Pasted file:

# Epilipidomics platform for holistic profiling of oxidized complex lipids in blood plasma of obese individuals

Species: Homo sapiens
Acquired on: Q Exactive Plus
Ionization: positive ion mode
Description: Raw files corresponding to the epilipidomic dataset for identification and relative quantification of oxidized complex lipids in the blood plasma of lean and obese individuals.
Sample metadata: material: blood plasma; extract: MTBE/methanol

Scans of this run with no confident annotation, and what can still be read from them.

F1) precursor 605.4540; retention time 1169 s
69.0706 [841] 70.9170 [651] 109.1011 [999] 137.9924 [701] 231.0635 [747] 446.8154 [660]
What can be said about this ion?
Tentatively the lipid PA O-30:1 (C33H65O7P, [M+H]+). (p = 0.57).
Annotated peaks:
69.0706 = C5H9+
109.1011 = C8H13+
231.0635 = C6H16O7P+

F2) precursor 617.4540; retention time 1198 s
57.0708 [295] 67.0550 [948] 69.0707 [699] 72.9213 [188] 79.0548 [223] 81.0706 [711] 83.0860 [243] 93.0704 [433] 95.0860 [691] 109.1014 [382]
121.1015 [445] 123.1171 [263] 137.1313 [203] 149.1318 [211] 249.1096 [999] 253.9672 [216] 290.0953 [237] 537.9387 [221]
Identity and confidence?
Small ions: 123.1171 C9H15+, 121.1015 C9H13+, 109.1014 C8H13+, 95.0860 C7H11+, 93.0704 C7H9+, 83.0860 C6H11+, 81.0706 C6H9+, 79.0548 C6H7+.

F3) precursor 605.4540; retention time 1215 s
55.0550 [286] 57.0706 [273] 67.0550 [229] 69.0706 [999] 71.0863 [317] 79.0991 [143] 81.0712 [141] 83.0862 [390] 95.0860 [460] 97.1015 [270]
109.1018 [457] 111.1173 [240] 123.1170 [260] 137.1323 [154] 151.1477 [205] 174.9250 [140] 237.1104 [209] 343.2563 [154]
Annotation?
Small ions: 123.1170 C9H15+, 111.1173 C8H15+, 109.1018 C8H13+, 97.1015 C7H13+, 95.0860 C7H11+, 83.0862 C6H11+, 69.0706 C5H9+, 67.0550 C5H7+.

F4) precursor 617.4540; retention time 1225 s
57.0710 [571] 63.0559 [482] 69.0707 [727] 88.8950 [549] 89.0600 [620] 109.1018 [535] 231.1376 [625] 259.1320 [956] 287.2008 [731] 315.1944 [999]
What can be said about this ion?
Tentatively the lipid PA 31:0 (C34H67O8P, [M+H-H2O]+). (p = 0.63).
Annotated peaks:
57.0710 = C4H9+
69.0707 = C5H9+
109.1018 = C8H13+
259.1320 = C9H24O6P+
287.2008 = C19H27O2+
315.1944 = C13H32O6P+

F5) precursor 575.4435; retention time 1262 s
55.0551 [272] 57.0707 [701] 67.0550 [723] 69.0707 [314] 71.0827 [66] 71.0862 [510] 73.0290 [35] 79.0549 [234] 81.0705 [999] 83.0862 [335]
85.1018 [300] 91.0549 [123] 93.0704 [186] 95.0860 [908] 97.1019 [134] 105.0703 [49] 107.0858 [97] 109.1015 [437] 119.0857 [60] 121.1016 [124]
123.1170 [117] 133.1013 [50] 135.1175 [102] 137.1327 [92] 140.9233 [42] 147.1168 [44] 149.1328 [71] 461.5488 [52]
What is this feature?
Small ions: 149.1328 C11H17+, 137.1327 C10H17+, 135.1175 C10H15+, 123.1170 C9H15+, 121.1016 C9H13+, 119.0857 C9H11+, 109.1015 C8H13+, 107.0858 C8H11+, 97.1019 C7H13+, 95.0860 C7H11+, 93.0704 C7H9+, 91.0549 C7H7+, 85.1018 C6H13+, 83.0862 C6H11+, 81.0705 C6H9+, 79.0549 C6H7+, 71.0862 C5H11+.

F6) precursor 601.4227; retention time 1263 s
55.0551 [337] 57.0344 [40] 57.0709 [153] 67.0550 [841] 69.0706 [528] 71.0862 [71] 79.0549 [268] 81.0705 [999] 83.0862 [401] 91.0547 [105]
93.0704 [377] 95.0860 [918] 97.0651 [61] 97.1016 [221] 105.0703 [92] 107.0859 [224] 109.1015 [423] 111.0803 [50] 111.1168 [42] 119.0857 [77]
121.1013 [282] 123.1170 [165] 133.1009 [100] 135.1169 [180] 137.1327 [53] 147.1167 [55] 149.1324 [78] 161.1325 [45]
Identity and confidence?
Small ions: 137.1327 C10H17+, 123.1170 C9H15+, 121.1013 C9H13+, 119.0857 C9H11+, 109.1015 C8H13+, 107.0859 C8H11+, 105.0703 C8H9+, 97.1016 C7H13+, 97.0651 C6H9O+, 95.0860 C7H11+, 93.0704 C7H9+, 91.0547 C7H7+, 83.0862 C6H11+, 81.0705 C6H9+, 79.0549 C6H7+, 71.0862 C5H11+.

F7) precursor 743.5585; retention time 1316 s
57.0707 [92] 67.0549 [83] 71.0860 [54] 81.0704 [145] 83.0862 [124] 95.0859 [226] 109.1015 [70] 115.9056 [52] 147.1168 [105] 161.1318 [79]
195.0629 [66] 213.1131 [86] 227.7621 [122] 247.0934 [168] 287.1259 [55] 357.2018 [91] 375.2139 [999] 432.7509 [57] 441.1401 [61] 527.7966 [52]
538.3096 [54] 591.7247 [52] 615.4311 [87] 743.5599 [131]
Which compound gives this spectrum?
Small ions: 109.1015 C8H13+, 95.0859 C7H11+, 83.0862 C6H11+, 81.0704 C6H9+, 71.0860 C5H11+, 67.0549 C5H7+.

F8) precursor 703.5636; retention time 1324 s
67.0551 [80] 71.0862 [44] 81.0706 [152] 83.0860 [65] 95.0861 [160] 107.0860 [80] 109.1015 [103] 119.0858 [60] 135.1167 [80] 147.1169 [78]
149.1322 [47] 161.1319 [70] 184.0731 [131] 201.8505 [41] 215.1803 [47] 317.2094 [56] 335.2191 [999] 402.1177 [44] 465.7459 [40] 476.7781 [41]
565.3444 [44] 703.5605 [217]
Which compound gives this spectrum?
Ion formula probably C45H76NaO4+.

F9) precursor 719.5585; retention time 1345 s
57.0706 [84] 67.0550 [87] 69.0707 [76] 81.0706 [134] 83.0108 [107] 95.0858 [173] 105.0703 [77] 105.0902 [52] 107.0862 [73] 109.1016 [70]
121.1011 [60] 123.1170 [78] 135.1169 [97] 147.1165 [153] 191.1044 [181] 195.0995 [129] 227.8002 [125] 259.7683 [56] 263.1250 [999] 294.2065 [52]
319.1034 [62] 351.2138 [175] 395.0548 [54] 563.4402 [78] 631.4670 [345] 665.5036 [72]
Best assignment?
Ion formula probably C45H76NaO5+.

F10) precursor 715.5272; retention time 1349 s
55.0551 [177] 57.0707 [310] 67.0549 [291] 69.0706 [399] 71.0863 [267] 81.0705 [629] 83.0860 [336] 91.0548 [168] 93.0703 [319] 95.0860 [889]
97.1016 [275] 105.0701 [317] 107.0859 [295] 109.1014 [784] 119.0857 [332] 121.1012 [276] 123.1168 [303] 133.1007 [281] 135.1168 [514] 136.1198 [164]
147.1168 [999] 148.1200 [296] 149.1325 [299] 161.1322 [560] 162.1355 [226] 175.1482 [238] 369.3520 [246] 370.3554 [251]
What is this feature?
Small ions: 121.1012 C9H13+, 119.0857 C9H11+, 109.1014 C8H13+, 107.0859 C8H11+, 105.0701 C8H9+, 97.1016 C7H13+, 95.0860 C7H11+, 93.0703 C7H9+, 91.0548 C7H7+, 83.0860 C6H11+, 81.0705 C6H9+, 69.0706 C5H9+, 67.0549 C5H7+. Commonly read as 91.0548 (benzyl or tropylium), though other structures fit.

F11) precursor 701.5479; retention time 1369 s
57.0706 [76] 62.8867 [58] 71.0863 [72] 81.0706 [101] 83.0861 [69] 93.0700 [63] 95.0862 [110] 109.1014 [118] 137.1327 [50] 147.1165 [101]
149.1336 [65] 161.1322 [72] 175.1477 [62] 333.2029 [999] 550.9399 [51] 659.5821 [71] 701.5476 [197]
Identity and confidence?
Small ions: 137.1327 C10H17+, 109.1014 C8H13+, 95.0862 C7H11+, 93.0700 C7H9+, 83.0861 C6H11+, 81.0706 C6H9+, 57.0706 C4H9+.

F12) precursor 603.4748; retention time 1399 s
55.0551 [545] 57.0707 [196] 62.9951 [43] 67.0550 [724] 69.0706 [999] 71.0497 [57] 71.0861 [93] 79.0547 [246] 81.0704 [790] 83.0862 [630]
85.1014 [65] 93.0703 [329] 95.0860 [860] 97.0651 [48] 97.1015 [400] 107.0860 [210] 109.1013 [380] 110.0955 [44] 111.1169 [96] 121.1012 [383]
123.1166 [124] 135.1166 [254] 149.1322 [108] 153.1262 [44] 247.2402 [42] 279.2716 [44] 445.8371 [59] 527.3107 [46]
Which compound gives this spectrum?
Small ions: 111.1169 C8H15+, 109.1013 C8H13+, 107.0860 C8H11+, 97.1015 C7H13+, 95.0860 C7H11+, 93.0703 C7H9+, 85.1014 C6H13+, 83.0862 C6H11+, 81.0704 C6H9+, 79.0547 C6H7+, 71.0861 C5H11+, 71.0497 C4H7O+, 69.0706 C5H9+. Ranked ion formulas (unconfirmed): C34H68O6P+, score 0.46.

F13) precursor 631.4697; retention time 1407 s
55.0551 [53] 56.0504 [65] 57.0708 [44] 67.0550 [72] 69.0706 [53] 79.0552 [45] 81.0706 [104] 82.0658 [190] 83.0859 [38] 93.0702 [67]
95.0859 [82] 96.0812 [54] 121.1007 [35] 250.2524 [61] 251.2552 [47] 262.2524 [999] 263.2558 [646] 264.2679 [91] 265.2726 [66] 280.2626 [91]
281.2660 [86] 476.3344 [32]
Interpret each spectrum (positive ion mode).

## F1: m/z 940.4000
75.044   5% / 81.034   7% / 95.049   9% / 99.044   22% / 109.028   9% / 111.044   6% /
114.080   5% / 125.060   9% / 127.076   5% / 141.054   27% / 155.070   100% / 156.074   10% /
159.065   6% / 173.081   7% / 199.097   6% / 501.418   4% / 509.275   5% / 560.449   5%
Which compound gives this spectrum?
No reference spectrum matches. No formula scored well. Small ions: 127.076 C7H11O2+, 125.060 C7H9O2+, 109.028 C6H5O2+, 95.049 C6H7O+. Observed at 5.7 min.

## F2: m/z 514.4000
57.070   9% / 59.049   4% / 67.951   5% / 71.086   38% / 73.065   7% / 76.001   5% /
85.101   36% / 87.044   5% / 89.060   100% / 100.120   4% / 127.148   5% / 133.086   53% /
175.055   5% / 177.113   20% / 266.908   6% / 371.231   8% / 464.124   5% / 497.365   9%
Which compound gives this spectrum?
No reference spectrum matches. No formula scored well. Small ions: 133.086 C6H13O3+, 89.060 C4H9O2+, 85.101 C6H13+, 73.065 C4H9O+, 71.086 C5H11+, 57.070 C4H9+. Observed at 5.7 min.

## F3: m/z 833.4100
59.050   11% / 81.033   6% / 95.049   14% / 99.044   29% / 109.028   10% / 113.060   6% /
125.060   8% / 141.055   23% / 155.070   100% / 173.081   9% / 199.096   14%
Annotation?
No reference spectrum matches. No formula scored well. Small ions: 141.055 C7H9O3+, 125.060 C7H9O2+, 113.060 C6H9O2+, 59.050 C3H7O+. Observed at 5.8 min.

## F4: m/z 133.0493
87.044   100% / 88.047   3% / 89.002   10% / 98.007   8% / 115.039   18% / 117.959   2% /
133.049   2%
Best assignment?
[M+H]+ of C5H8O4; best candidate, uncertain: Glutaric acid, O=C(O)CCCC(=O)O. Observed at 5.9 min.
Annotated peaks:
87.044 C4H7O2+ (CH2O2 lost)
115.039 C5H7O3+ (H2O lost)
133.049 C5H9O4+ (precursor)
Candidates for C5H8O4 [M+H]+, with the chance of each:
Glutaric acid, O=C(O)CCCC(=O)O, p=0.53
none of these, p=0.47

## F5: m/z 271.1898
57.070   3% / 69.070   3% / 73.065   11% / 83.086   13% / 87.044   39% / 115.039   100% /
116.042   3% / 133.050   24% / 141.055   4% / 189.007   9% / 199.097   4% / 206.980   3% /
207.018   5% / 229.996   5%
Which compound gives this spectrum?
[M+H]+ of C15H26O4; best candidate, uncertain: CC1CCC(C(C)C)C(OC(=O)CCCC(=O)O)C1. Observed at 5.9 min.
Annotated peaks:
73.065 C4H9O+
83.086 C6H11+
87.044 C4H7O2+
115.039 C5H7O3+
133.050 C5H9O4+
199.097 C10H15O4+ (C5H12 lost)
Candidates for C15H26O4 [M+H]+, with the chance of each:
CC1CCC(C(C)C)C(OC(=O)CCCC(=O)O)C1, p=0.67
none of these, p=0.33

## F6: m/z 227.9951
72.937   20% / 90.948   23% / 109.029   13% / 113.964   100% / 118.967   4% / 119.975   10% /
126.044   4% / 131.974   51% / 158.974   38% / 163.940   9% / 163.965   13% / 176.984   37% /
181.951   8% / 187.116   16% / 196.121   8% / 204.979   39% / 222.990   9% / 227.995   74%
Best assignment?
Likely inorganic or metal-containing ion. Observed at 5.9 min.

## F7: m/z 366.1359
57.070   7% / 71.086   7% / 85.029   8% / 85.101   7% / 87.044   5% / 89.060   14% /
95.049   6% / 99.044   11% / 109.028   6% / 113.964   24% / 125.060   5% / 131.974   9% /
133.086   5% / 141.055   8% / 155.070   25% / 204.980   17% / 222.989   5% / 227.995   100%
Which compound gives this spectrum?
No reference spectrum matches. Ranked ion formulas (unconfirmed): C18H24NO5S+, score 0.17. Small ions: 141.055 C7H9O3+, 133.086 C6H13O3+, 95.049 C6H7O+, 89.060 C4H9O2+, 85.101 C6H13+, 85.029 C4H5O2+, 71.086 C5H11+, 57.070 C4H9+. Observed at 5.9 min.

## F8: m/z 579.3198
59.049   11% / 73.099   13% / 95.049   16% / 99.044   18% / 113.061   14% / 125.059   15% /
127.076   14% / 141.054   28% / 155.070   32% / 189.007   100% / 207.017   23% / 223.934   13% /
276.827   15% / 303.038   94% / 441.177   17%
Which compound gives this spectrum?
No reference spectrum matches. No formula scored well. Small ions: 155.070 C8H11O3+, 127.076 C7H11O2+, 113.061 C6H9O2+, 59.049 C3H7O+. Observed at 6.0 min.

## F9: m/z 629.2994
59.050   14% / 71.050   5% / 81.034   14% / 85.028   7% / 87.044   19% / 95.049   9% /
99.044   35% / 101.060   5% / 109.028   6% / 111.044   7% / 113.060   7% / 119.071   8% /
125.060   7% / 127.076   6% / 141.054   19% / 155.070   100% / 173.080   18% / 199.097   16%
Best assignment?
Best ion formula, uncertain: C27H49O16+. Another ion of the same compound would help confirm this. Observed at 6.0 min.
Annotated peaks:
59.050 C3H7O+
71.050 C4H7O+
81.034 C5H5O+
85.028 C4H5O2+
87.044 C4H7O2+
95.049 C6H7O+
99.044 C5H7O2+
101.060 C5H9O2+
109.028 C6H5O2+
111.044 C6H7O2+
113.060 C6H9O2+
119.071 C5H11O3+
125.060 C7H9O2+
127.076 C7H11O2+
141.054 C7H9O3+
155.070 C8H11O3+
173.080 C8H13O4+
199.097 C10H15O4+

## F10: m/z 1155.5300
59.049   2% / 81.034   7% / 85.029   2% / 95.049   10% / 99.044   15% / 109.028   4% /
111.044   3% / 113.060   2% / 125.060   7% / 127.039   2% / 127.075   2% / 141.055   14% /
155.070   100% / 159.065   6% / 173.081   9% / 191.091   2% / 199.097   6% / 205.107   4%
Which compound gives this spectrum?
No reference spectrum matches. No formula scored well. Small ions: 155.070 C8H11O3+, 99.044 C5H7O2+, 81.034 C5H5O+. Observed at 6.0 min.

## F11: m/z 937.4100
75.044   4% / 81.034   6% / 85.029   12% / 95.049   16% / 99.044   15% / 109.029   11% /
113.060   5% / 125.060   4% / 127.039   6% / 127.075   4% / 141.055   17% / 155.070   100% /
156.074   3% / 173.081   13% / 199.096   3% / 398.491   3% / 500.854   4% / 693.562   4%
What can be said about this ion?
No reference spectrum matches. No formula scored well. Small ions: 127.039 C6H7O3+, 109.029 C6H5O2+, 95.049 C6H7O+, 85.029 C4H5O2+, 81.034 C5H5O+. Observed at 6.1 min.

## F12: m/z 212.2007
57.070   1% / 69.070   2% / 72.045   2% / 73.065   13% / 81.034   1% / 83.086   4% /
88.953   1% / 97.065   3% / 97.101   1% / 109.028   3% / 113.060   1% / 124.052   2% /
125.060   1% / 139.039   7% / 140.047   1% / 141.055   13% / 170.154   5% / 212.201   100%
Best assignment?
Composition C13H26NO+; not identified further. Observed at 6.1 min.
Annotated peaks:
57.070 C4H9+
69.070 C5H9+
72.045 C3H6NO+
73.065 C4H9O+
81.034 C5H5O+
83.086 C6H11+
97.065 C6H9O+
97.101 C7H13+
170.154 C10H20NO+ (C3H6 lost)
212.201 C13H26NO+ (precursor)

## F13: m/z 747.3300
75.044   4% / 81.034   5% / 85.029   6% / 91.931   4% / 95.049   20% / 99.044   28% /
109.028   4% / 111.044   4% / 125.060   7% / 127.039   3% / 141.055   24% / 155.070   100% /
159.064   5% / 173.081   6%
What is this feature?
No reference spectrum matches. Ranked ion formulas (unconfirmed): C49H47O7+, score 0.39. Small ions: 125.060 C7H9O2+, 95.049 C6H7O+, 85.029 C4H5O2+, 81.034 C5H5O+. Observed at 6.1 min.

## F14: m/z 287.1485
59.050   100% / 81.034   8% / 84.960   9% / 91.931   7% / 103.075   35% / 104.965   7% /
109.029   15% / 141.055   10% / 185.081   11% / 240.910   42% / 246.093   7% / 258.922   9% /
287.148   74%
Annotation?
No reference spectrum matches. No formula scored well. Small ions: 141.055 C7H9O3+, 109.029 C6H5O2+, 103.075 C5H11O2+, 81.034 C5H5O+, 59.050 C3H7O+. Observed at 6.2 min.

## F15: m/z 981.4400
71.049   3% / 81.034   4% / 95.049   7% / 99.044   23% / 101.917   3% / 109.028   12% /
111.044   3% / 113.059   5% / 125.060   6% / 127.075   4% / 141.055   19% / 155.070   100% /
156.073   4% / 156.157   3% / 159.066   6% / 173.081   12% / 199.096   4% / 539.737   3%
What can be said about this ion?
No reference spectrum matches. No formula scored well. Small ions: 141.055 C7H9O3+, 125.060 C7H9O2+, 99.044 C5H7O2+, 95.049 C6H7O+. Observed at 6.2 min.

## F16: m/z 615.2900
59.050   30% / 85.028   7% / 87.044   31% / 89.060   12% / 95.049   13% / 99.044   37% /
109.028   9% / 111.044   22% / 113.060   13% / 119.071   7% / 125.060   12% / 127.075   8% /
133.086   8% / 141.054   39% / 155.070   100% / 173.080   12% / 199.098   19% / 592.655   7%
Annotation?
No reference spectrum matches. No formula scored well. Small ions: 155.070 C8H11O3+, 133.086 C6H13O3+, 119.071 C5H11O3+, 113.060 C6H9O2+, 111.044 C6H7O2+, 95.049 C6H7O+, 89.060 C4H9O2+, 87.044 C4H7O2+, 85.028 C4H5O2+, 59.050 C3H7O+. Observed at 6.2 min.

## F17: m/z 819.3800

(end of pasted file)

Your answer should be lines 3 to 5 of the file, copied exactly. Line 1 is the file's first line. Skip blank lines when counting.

Acquired on: Q Exactive Plus
Ionization: positive ion mode
Description: Raw files corresponding to the epilipidomic dataset for identification and relative quantification of oxidized complex lipids in the blood plasma of lean and obese individuals.